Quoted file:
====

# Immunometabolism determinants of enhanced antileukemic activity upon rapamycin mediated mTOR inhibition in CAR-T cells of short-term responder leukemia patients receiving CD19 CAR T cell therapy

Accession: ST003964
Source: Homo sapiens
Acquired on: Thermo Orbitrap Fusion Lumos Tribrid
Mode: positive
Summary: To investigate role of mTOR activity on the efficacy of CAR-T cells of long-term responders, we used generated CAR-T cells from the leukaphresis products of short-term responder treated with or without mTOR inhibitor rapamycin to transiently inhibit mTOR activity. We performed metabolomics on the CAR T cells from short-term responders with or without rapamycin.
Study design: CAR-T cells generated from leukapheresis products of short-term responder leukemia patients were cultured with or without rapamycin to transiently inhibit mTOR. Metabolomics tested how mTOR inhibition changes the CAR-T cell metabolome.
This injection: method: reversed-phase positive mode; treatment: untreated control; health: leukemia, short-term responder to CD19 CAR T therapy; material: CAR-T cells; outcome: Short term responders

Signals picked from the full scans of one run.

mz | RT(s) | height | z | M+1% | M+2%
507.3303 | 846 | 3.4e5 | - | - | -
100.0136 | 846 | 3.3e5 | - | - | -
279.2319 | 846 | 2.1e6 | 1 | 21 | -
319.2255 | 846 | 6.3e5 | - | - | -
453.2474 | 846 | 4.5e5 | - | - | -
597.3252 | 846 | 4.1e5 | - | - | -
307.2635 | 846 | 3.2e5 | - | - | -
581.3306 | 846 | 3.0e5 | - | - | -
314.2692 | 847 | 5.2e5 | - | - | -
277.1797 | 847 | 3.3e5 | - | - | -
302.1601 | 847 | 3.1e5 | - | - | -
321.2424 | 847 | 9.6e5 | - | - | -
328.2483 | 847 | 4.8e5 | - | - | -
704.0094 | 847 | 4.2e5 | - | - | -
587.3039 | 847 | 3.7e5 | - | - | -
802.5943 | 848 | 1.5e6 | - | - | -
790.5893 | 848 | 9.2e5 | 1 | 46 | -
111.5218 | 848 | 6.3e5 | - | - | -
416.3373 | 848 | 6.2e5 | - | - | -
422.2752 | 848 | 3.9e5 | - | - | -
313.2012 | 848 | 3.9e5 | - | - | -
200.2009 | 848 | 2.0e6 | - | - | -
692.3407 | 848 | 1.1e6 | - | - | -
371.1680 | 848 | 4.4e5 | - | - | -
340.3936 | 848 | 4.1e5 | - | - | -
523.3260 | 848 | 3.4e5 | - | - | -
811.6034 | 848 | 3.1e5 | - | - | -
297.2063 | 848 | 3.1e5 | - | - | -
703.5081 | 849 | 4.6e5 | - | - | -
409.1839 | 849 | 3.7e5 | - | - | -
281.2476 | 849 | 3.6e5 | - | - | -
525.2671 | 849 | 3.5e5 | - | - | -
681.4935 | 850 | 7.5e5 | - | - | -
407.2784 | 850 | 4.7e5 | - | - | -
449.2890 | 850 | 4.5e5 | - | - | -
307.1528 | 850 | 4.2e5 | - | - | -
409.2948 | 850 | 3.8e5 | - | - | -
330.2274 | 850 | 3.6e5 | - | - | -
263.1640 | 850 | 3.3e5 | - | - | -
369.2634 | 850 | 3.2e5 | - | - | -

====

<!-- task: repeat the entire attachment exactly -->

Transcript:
# Immunometabolism determinants of enhanced antileukemic activity upon rapamycin mediated mTOR inhibition in CAR-T cells of short-term responder leukemia patients receiving CD19 CAR T cell therapy

Accession: ST003964
Source: Homo sapiens
Acquired on: Thermo Orbitrap Fusion Lumos Tribrid
Mode: positive
Summary: To investigate role of mTOR activity on the efficacy of CAR-T cells of long-term responders, we used generated CAR-T cells from the leukaphresis products of short-term responder treated with or without mTOR inhibitor rapamycin to transiently inhibit mTOR activity. We performed metabolomics on the CAR T cells from short-term responders with or without rapamycin.
Study design: CAR-T cells generated from leukapheresis products of short-term responder leukemia patients were cultured with or without rapamycin to transiently inhibit mTOR. Metabolomics tested how mTOR inhibition changes the CAR-T cell metabolome.
This injection: method: reversed-phase positive mode; treatment: untreated control; health: leukemia, short-term responder to CD19 CAR T therapy; material: CAR-T cells; outcome: Short term responders

Signals picked from the full scans of one run.

mz | RT(s) | height | z | M+1% | M+2%
507.3303 | 846 | 3.4e5 | - | - | -
100.0136 | 846 | 3.3e5 | - | - | -
279.2319 | 846 | 2.1e6 | 1 | 21 | -
319.2255 | 846 | 6.3e5 | - | - | -
453.2474 | 846 | 4.5e5 | - | - | -
597.3252 | 846 | 4.1e5 | - | - | -
307.2635 | 846 | 3.2e5 | - | - | -
581.3306 | 846 | 3.0e5 | - | - | -
314.2692 | 847 | 5.2e5 | - | - | -
277.1797 | 847 | 3.3e5 | - | - | -
302.1601 | 847 | 3.1e5 | - | - | -
321.2424 | 847 | 9.6e5 | - | - | -
328.2483 | 847 | 4.8e5 | - | - | -
704.0094 | 847 | 4.2e5 | - | - | -
587.3039 | 847 | 3.7e5 | - | - | -
802.5943 | 848 | 1.5e6 | - | - | -
790.5893 | 848 | 9.2e5 | 1 | 46 | -
111.5218 | 848 | 6.3e5 | - | - | -
416.3373 | 848 | 6.2e5 | - | - | -
422.2752 | 848 | 3.9e5 | - | - | -
313.2012 | 848 | 3.9e5 | - | - | -
200.2009 | 848 | 2.0e6 | - | - | -
692.3407 | 848 | 1.1e6 | - | - | -
371.1680 | 848 | 4.4e5 | - | - | -
340.3936 | 848 | 4.1e5 | - | - | -
523.3260 | 848 | 3.4e5 | - | - | -
811.6034 | 848 | 3.1e5 | - | - | -
297.2063 | 848 | 3.1e5 | - | - | -
703.5081 | 849 | 4.6e5 | - | - | -
409.1839 | 849 | 3.7e5 | - | - | -
281.2476 | 849 | 3.6e5 | - | - | -
525.2671 | 849 | 3.5e5 | - | - | -
681.4935 | 850 | 7.5e5 | - | - | -
407.2784 | 850 | 4.7e5 | - | - | -
449.2890 | 850 | 4.5e5 | - | - | -
307.1528 | 850 | 4.2e5 | - | - | -
409.2948 | 850 | 3.8e5 | - | - | -
330.2274 | 850 | 3.6e5 | - | - | -
263.1640 | 850 | 3.3e5 | - | - | -
369.2634 | 850 | 3.2e5 | - | - | -